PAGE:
While the contact 28 is self-sustained (conductive) and the switch 24 is held ON by the energization of the relay 27, the motor 120 will continue to rotate. In such a state, if the microcomputer 130 fails to issue a command to stop the motor 120 to the signal line 21 during a sequence calling for the motor 120 to be suddenly stopped, the motor 120 will still continue rotating. In such cases, the operator can manually place the pushbutton switch 26 OFF. This would release the self-sustainment, by the contact 28 of the relay 27, de-energized the relay 27, and terminate the erroneous operation command. This therefore constitutes an start-stop interlock with the motor 120.
FIG. 2 is provided only for explaining the basic concept of the present invention.
FIG. 3 is a circuit diagram of one example of an arrangement for actually constructing the hardware shown in FIG. 2. It should be understood that FIG. 3 also illustrates portions not based on the present invention. Only portions based on the present invention have reference numerals or symbols. Further, in this figure, members identical to those of FIG. 2 have the same reference numerals or symbols as those of FIG. 2. In FIG. 3, depression of the pushbutton switch 25 is, on one hand, communicated, via photoisolator 31 to the operation-input port O of the microcomputer and, on the other hand, energizes the relay 27, via a backflow prevention diode 32 and motor-stop pushbutton switch 26 (comprising, in consideration of work efficiency, three independent switches so as to be able to be operated at any one of three places). This places the switch 24 ON. At this time, a simultaneous command to start the motor from the output port OS of the microcomputer would turn a triac switch 33 having a photoisolator ON and supply output voltage from a transformer 34 to a magnetic switch 22. The then energized switch 22 would then close its contactor 23 (FIG. 2) and start the motor 120 (FIG. 2) operating. At this time, the relay 27 is self-sustained by means of its contact 28.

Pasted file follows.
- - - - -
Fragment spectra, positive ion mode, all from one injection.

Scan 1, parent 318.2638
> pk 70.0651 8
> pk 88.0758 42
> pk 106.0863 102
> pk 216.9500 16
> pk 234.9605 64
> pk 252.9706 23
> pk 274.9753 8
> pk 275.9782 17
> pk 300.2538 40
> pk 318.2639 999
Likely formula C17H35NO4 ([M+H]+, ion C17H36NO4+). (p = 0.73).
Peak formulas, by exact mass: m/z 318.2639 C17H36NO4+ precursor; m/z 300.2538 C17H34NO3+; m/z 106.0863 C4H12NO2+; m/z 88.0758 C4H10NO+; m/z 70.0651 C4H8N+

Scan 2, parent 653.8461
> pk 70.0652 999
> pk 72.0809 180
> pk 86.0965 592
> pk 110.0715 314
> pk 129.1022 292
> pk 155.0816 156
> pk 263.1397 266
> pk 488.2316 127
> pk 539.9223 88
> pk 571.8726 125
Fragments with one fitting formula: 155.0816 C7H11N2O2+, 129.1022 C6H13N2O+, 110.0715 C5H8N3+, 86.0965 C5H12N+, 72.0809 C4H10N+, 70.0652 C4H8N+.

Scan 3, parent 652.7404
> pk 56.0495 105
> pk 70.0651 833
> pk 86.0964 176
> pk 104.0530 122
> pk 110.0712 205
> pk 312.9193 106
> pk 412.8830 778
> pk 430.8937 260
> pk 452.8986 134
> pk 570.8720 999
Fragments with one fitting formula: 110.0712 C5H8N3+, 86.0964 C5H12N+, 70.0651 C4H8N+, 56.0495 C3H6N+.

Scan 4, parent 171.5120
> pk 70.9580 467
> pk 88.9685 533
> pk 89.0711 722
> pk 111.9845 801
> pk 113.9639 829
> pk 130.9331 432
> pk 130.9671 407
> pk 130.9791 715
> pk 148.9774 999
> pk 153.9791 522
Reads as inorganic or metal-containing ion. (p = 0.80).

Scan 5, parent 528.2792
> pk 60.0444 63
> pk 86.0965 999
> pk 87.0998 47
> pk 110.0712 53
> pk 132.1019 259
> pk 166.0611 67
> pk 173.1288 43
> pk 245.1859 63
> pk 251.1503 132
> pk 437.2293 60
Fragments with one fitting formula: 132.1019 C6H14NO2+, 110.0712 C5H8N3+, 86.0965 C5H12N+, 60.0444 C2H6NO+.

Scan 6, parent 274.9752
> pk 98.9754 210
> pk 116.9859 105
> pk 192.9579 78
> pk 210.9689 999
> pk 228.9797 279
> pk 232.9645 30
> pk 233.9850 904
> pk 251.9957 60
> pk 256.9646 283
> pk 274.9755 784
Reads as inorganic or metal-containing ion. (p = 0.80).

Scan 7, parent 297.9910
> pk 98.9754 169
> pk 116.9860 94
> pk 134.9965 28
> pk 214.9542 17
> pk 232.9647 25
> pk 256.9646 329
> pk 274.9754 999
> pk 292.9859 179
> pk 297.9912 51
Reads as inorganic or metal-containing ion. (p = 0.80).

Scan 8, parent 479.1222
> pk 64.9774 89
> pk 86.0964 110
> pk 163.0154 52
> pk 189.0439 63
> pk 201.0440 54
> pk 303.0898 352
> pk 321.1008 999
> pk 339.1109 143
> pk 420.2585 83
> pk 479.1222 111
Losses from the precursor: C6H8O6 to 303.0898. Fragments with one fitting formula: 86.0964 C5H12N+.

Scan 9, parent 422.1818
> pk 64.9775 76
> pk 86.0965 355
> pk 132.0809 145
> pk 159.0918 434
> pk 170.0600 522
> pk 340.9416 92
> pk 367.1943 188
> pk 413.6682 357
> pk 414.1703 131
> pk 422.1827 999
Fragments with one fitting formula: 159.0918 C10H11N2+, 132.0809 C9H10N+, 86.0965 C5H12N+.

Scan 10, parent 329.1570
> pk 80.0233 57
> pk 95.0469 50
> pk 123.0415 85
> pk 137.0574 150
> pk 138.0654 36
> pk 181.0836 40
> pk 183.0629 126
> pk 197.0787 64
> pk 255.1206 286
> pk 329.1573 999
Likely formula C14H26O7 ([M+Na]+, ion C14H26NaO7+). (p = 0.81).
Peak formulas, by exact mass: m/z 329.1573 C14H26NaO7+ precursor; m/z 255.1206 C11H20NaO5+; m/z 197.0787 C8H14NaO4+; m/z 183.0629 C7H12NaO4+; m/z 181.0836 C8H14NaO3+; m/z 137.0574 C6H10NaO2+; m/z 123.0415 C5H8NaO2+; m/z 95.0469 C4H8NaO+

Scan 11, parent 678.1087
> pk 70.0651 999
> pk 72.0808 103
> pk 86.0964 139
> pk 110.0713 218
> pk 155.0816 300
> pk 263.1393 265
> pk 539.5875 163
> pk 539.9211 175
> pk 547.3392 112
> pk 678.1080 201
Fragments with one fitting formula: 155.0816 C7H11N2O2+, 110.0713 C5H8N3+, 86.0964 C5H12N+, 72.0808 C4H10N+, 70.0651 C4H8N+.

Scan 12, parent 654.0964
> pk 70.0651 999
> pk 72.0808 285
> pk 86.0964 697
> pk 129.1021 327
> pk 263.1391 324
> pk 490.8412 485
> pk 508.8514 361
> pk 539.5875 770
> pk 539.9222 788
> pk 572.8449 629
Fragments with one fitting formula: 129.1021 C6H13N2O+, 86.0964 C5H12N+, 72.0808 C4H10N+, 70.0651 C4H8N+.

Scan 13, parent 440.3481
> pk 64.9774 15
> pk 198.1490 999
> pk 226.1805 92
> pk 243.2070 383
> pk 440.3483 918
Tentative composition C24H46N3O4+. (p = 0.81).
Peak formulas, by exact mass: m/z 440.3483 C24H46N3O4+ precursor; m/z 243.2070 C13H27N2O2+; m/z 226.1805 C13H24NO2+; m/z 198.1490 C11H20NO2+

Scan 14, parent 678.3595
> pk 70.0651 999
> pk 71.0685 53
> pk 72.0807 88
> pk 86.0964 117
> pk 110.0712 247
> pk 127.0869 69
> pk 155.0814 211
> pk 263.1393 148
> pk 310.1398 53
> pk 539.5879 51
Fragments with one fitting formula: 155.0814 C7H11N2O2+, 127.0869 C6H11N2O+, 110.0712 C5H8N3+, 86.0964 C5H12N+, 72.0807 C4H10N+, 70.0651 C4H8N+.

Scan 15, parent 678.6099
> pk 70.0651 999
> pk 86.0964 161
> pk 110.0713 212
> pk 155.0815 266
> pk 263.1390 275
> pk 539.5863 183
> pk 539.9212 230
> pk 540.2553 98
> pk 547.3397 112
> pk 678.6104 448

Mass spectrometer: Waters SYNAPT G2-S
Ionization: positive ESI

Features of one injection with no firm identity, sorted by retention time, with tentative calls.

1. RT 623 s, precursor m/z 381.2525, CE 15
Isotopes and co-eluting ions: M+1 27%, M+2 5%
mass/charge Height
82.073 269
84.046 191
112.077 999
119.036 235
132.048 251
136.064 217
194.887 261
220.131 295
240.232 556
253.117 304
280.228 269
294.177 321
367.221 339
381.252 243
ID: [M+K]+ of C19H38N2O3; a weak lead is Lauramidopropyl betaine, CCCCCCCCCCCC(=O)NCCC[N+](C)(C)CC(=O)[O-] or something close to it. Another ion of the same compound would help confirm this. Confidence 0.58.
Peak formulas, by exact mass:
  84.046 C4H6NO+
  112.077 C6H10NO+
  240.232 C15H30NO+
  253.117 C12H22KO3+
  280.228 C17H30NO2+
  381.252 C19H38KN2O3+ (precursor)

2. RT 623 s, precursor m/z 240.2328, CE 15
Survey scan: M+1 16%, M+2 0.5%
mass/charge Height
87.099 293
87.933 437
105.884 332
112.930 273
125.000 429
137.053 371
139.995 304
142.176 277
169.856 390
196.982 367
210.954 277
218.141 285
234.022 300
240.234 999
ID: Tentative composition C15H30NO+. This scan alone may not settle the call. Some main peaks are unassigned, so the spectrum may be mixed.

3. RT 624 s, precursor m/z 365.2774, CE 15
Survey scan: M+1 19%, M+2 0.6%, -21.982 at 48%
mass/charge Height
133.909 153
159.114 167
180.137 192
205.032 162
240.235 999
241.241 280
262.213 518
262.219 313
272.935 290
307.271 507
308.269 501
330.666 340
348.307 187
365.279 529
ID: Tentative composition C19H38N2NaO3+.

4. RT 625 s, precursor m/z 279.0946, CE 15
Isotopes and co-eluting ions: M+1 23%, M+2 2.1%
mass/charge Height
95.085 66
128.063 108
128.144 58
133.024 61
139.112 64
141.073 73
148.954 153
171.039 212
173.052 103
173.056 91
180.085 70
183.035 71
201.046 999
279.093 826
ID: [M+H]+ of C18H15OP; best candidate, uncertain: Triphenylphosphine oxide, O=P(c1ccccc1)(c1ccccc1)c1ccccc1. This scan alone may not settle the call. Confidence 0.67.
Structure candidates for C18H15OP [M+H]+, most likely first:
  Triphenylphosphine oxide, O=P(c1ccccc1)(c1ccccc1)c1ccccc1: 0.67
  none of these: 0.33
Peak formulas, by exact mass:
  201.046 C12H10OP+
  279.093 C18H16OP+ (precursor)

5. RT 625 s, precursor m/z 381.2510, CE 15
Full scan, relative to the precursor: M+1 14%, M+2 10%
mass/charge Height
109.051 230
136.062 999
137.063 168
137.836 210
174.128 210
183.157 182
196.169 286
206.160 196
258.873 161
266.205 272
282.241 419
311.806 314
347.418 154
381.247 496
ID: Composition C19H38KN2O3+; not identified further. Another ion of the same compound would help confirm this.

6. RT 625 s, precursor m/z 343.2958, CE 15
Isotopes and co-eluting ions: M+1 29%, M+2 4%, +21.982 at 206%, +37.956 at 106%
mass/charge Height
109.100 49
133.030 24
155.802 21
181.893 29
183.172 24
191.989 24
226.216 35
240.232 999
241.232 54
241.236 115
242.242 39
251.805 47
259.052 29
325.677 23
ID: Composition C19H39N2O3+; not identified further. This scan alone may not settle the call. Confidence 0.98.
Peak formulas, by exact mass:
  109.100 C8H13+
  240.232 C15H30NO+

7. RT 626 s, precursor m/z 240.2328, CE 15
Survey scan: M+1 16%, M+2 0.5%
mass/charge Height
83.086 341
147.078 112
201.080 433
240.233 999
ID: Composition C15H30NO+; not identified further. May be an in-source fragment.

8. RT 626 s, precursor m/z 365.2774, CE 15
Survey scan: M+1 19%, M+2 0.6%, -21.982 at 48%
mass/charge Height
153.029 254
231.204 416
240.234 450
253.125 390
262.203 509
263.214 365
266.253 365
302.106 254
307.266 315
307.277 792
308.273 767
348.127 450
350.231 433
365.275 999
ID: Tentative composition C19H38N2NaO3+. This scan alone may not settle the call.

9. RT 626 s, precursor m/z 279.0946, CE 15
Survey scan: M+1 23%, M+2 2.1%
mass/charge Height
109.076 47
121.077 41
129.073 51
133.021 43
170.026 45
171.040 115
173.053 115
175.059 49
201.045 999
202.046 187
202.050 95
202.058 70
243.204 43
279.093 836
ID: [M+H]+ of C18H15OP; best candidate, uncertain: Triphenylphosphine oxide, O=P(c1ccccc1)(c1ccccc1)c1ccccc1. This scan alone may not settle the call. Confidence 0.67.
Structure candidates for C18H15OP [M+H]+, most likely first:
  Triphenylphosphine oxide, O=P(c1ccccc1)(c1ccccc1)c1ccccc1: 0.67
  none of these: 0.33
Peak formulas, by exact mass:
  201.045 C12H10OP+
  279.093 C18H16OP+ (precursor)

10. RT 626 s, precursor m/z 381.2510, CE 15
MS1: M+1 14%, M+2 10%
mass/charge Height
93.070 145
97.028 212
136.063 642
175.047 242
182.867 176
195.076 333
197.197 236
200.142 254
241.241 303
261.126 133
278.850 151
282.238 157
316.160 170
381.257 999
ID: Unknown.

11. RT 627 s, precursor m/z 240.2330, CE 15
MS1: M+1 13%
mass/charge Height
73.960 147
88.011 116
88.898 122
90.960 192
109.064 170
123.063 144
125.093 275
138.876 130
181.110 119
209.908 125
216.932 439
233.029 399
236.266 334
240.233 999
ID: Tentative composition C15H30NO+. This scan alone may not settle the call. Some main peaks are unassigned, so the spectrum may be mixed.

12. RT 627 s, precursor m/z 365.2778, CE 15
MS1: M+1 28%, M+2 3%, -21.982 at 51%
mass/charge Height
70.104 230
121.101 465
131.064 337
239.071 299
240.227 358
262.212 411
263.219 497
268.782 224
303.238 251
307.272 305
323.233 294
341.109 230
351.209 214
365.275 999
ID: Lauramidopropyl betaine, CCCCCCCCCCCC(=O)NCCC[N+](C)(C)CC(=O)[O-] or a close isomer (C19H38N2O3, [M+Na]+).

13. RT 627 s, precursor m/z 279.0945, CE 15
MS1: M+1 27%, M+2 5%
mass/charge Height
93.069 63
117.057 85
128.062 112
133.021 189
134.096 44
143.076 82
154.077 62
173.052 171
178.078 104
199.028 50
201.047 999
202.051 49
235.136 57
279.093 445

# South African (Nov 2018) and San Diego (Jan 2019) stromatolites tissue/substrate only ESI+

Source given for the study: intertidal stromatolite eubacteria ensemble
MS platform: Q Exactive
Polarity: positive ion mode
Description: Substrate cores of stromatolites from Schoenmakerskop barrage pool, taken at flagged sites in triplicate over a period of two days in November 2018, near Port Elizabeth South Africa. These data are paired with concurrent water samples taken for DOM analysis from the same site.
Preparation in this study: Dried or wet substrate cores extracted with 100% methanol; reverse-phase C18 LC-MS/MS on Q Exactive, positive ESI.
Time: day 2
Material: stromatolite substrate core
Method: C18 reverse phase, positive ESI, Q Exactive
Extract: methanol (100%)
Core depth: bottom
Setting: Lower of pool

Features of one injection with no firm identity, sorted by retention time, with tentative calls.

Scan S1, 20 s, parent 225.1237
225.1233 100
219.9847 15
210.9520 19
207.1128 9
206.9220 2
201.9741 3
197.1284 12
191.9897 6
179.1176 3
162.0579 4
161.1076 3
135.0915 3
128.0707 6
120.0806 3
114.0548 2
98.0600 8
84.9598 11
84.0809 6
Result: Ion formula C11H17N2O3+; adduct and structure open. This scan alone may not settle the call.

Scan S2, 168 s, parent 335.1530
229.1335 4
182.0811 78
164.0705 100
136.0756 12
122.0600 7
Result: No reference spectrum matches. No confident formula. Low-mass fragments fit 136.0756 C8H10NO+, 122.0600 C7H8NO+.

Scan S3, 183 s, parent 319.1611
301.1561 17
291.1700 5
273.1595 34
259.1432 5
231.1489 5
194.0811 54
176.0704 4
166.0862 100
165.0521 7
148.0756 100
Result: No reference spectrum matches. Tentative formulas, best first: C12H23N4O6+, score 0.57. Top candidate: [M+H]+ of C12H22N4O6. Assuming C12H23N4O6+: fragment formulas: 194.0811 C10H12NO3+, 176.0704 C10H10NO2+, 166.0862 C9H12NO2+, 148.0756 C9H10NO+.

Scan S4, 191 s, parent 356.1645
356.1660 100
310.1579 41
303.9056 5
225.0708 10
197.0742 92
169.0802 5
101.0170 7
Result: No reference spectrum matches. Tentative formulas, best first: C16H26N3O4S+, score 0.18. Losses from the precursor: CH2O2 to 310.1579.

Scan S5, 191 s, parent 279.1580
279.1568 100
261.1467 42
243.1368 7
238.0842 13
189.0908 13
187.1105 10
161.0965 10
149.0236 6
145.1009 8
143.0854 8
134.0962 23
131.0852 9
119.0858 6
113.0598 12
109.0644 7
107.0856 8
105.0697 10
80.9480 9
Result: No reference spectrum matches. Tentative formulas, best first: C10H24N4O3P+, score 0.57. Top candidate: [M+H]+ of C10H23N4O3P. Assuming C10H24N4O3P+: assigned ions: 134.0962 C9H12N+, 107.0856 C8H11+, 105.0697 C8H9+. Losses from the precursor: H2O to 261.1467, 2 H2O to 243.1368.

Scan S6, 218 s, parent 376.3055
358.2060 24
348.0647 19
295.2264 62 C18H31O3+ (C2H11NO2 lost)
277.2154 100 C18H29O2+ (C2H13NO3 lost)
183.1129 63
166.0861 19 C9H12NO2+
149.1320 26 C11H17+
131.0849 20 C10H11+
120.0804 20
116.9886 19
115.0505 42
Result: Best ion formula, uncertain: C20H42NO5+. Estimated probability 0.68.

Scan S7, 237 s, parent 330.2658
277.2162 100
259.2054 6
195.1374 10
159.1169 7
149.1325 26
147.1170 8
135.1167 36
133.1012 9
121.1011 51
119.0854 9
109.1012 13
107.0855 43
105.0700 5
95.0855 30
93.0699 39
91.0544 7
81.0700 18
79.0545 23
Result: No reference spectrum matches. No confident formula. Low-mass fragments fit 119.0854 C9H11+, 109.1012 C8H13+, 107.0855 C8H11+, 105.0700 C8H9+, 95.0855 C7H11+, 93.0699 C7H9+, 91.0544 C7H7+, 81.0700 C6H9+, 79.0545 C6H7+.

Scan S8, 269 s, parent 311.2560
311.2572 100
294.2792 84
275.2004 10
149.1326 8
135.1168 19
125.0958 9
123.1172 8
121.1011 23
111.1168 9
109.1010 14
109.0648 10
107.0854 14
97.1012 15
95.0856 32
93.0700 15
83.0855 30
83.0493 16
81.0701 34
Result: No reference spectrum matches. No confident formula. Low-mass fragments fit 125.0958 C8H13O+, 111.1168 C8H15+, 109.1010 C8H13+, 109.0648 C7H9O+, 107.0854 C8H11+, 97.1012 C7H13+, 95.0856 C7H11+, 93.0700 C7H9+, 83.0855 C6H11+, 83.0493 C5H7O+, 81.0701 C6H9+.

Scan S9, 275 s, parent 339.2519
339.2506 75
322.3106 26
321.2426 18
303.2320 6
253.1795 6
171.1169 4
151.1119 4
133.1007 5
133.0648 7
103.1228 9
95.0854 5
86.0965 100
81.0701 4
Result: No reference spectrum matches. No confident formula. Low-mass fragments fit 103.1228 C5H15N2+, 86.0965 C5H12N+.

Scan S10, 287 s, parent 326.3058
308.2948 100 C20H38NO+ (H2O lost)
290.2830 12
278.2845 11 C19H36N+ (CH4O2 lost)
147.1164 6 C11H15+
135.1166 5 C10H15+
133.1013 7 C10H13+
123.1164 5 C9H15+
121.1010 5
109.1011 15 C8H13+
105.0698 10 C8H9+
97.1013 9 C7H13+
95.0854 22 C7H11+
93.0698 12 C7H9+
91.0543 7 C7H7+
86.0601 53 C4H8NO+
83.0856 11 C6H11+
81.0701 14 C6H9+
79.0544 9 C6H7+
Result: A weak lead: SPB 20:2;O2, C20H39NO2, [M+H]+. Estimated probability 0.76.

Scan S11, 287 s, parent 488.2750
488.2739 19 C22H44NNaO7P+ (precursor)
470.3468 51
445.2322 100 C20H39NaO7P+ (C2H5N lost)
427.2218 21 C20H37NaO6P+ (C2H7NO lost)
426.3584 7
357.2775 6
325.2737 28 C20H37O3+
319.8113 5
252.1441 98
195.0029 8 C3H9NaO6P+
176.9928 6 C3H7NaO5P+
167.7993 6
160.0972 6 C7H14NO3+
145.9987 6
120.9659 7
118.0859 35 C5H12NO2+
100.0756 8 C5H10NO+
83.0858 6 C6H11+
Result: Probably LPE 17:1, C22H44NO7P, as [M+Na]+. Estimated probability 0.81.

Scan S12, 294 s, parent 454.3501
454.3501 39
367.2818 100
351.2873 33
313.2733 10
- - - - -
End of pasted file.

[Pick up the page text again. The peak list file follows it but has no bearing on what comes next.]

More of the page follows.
Next, when the command from the output port OS of the microcomputer should be stopped and the switch 33 should be turned OFF so as to stop the motor 120, if the switch 33 is erroneously left ON, the operator can manually place the pushbutton switch 26 OFF to de-energize the relay 27 and forcibly place the switch 24 OFF.